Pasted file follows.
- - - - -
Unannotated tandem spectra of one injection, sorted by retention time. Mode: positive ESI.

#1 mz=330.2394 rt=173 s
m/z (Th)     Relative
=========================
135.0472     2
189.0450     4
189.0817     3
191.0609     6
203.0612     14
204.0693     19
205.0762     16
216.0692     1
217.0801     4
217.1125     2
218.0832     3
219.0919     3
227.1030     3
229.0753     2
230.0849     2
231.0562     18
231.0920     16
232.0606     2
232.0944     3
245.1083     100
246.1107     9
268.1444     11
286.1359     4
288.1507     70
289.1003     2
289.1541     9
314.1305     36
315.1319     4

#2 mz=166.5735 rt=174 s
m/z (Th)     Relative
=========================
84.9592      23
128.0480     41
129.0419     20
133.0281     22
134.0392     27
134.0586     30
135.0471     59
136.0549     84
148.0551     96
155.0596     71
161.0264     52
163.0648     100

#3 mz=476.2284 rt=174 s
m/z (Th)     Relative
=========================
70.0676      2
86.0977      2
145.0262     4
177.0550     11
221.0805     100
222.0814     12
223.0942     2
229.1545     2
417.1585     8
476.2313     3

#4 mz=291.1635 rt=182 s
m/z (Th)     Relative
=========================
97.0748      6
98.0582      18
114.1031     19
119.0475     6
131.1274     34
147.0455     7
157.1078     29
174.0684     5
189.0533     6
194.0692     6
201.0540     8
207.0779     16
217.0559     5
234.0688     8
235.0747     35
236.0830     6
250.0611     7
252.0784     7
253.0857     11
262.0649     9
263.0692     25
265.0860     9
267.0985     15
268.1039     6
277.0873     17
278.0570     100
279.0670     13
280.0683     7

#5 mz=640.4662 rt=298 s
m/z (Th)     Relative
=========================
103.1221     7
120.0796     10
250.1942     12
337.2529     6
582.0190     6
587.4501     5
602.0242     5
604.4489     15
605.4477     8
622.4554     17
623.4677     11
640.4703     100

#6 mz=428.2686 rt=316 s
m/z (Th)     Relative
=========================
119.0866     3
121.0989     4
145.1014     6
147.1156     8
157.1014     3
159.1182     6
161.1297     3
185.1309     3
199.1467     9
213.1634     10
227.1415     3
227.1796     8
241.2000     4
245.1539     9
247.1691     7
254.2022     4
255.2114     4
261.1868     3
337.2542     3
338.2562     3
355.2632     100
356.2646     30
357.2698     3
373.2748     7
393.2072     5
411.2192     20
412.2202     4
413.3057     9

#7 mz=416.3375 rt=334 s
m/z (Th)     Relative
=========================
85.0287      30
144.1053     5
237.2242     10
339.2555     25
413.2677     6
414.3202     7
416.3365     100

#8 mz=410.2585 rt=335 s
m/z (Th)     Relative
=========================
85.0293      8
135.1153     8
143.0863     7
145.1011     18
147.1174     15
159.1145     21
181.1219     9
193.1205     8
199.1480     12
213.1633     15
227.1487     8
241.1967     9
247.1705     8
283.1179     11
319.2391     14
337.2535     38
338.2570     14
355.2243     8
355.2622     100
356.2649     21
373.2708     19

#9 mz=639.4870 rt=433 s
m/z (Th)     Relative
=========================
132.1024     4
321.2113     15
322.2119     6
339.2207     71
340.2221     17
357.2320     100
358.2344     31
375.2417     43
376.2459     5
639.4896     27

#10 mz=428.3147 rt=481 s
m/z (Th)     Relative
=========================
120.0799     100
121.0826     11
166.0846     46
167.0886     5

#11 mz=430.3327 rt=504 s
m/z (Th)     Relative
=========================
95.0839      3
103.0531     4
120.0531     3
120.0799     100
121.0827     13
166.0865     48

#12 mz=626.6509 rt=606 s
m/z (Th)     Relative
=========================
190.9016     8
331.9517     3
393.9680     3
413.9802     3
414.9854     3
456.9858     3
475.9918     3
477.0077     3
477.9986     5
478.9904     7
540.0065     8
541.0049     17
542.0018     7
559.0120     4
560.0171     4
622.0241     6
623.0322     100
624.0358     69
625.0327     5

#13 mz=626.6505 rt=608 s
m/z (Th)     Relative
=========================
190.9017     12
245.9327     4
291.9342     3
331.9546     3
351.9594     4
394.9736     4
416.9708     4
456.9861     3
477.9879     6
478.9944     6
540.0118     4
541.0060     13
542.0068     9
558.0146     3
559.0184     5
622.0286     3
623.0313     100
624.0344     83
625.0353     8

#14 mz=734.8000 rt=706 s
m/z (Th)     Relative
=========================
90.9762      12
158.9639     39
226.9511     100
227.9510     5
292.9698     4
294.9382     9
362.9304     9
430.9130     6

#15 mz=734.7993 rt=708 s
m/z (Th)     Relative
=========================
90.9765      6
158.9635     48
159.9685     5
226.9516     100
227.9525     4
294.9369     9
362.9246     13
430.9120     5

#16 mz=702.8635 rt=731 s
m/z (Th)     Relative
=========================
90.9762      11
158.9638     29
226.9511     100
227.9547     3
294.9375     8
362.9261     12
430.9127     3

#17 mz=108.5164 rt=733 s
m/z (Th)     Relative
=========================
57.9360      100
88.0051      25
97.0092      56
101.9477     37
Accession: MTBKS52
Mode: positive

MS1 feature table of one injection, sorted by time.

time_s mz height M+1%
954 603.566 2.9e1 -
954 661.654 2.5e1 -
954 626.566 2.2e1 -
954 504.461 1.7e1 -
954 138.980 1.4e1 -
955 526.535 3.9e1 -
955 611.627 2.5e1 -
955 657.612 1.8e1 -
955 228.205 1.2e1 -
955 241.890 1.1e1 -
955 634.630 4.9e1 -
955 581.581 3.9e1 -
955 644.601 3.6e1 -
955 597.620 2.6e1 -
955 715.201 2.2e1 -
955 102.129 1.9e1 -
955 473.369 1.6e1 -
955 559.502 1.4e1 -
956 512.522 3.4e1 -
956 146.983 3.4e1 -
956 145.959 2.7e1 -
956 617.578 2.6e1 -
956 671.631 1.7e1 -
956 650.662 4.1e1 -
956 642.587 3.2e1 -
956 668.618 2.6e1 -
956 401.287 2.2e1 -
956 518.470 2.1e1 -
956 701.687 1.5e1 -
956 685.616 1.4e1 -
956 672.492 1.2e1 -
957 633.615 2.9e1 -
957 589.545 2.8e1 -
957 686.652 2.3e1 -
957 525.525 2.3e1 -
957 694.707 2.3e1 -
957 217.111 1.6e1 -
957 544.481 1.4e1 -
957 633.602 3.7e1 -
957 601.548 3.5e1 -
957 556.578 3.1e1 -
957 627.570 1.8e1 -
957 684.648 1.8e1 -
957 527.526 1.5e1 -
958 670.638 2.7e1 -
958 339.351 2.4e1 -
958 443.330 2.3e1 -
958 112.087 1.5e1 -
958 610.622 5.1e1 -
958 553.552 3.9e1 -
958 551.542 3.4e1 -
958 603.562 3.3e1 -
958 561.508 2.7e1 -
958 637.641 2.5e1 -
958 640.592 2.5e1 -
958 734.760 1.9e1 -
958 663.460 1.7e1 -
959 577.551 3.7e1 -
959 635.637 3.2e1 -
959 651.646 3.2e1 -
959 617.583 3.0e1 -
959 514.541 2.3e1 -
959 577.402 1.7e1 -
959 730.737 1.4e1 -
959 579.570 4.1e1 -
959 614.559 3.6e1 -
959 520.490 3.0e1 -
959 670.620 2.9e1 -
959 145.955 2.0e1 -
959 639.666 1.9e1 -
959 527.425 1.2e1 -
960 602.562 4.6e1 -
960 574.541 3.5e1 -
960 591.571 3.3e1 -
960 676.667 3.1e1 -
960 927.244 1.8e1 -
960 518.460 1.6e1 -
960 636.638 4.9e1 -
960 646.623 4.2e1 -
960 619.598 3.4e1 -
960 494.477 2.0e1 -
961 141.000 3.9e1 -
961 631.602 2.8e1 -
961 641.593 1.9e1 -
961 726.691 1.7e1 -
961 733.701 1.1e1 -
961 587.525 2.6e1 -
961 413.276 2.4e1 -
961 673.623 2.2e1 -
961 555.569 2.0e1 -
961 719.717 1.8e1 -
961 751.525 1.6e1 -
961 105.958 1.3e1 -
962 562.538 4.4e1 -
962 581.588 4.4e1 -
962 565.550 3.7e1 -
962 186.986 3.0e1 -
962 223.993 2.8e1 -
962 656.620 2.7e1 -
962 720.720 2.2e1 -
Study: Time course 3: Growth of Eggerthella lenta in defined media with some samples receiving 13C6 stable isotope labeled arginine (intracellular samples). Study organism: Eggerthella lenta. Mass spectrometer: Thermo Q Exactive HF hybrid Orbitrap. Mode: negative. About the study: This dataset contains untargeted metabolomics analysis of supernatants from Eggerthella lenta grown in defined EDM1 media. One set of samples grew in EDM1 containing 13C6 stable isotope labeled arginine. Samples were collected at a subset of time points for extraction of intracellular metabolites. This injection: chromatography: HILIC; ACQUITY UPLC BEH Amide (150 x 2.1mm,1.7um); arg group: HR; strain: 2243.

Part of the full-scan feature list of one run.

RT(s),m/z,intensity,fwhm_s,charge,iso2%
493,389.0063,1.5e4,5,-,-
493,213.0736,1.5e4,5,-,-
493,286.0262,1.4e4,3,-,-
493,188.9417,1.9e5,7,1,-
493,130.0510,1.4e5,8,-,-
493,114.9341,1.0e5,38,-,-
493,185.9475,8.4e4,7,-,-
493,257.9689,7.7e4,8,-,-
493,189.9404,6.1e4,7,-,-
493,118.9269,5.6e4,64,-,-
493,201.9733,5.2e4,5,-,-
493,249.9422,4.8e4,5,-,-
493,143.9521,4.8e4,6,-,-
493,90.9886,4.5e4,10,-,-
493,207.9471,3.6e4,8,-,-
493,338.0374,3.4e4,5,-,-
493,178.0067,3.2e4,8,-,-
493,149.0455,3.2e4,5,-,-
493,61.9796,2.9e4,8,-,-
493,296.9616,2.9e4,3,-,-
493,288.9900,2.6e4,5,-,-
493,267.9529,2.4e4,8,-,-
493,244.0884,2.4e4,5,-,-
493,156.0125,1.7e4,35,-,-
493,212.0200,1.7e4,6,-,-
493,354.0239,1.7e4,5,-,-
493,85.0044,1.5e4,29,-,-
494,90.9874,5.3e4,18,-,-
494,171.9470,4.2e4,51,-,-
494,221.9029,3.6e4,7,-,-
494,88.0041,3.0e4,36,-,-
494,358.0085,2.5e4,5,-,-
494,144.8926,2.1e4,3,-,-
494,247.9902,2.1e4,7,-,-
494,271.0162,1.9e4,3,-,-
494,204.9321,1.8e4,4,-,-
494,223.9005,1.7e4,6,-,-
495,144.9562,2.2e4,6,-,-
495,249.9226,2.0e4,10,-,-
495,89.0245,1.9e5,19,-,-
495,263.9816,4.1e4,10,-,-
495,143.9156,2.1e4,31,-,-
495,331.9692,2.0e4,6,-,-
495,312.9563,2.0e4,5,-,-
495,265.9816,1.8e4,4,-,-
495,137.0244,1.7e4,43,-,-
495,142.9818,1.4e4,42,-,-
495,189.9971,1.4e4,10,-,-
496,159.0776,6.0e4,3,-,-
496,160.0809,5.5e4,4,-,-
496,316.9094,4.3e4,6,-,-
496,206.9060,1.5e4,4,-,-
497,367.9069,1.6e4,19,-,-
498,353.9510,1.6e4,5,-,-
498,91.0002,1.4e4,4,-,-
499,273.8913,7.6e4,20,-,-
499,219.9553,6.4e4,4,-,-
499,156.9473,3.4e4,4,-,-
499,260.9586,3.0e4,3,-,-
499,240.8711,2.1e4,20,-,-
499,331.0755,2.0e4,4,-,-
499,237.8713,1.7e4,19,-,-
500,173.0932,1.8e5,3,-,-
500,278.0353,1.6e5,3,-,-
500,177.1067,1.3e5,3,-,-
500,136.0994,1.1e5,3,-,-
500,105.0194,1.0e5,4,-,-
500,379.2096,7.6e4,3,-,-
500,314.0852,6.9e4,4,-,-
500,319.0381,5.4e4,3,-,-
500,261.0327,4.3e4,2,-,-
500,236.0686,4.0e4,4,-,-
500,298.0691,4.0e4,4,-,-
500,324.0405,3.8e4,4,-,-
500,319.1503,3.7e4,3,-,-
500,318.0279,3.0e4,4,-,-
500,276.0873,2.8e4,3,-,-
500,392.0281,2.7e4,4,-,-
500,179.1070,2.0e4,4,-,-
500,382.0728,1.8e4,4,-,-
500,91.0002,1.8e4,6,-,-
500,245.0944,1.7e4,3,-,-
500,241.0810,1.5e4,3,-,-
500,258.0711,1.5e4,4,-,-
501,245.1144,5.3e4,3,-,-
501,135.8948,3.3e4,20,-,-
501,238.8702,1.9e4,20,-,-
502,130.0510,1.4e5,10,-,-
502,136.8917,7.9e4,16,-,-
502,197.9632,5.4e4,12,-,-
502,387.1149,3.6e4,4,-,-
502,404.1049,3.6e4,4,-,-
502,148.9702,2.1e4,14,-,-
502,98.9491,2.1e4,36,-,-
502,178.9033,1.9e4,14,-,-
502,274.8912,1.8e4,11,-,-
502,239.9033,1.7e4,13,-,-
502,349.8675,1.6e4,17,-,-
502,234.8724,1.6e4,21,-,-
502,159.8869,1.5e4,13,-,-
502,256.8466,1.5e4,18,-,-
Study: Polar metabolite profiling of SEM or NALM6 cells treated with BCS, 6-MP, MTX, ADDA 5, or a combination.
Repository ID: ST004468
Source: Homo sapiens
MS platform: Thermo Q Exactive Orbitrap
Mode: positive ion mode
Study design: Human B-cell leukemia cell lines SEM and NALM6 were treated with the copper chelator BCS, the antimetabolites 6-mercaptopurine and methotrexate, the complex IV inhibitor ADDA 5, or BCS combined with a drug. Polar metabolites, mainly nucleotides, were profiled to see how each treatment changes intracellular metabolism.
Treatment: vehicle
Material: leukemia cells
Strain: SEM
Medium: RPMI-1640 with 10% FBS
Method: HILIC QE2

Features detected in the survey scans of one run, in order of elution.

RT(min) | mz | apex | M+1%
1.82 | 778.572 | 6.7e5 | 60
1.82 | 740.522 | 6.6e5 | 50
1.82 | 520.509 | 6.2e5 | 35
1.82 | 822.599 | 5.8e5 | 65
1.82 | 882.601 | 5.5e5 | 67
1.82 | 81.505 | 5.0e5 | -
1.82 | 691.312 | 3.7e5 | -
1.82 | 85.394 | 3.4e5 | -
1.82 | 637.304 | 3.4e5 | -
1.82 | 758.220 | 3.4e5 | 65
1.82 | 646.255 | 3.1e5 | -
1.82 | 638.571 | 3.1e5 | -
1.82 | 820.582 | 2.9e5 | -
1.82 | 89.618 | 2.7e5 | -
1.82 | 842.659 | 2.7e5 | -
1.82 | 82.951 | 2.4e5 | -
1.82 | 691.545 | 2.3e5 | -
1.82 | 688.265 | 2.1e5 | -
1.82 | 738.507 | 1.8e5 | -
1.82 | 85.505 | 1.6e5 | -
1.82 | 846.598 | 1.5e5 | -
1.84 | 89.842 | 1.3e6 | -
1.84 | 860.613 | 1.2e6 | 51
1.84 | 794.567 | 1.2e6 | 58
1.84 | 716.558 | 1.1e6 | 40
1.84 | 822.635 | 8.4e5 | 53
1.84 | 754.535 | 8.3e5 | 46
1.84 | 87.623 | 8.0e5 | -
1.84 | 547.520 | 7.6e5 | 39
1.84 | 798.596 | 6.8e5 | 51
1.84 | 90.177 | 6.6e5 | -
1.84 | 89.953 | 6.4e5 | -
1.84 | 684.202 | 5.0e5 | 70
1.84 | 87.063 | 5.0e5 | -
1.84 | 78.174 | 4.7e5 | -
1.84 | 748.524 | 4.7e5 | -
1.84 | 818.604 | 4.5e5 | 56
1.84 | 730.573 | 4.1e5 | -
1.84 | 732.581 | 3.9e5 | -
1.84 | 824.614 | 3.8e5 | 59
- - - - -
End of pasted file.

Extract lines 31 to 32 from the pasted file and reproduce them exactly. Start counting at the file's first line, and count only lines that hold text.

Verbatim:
314.1305     36
315.1319     4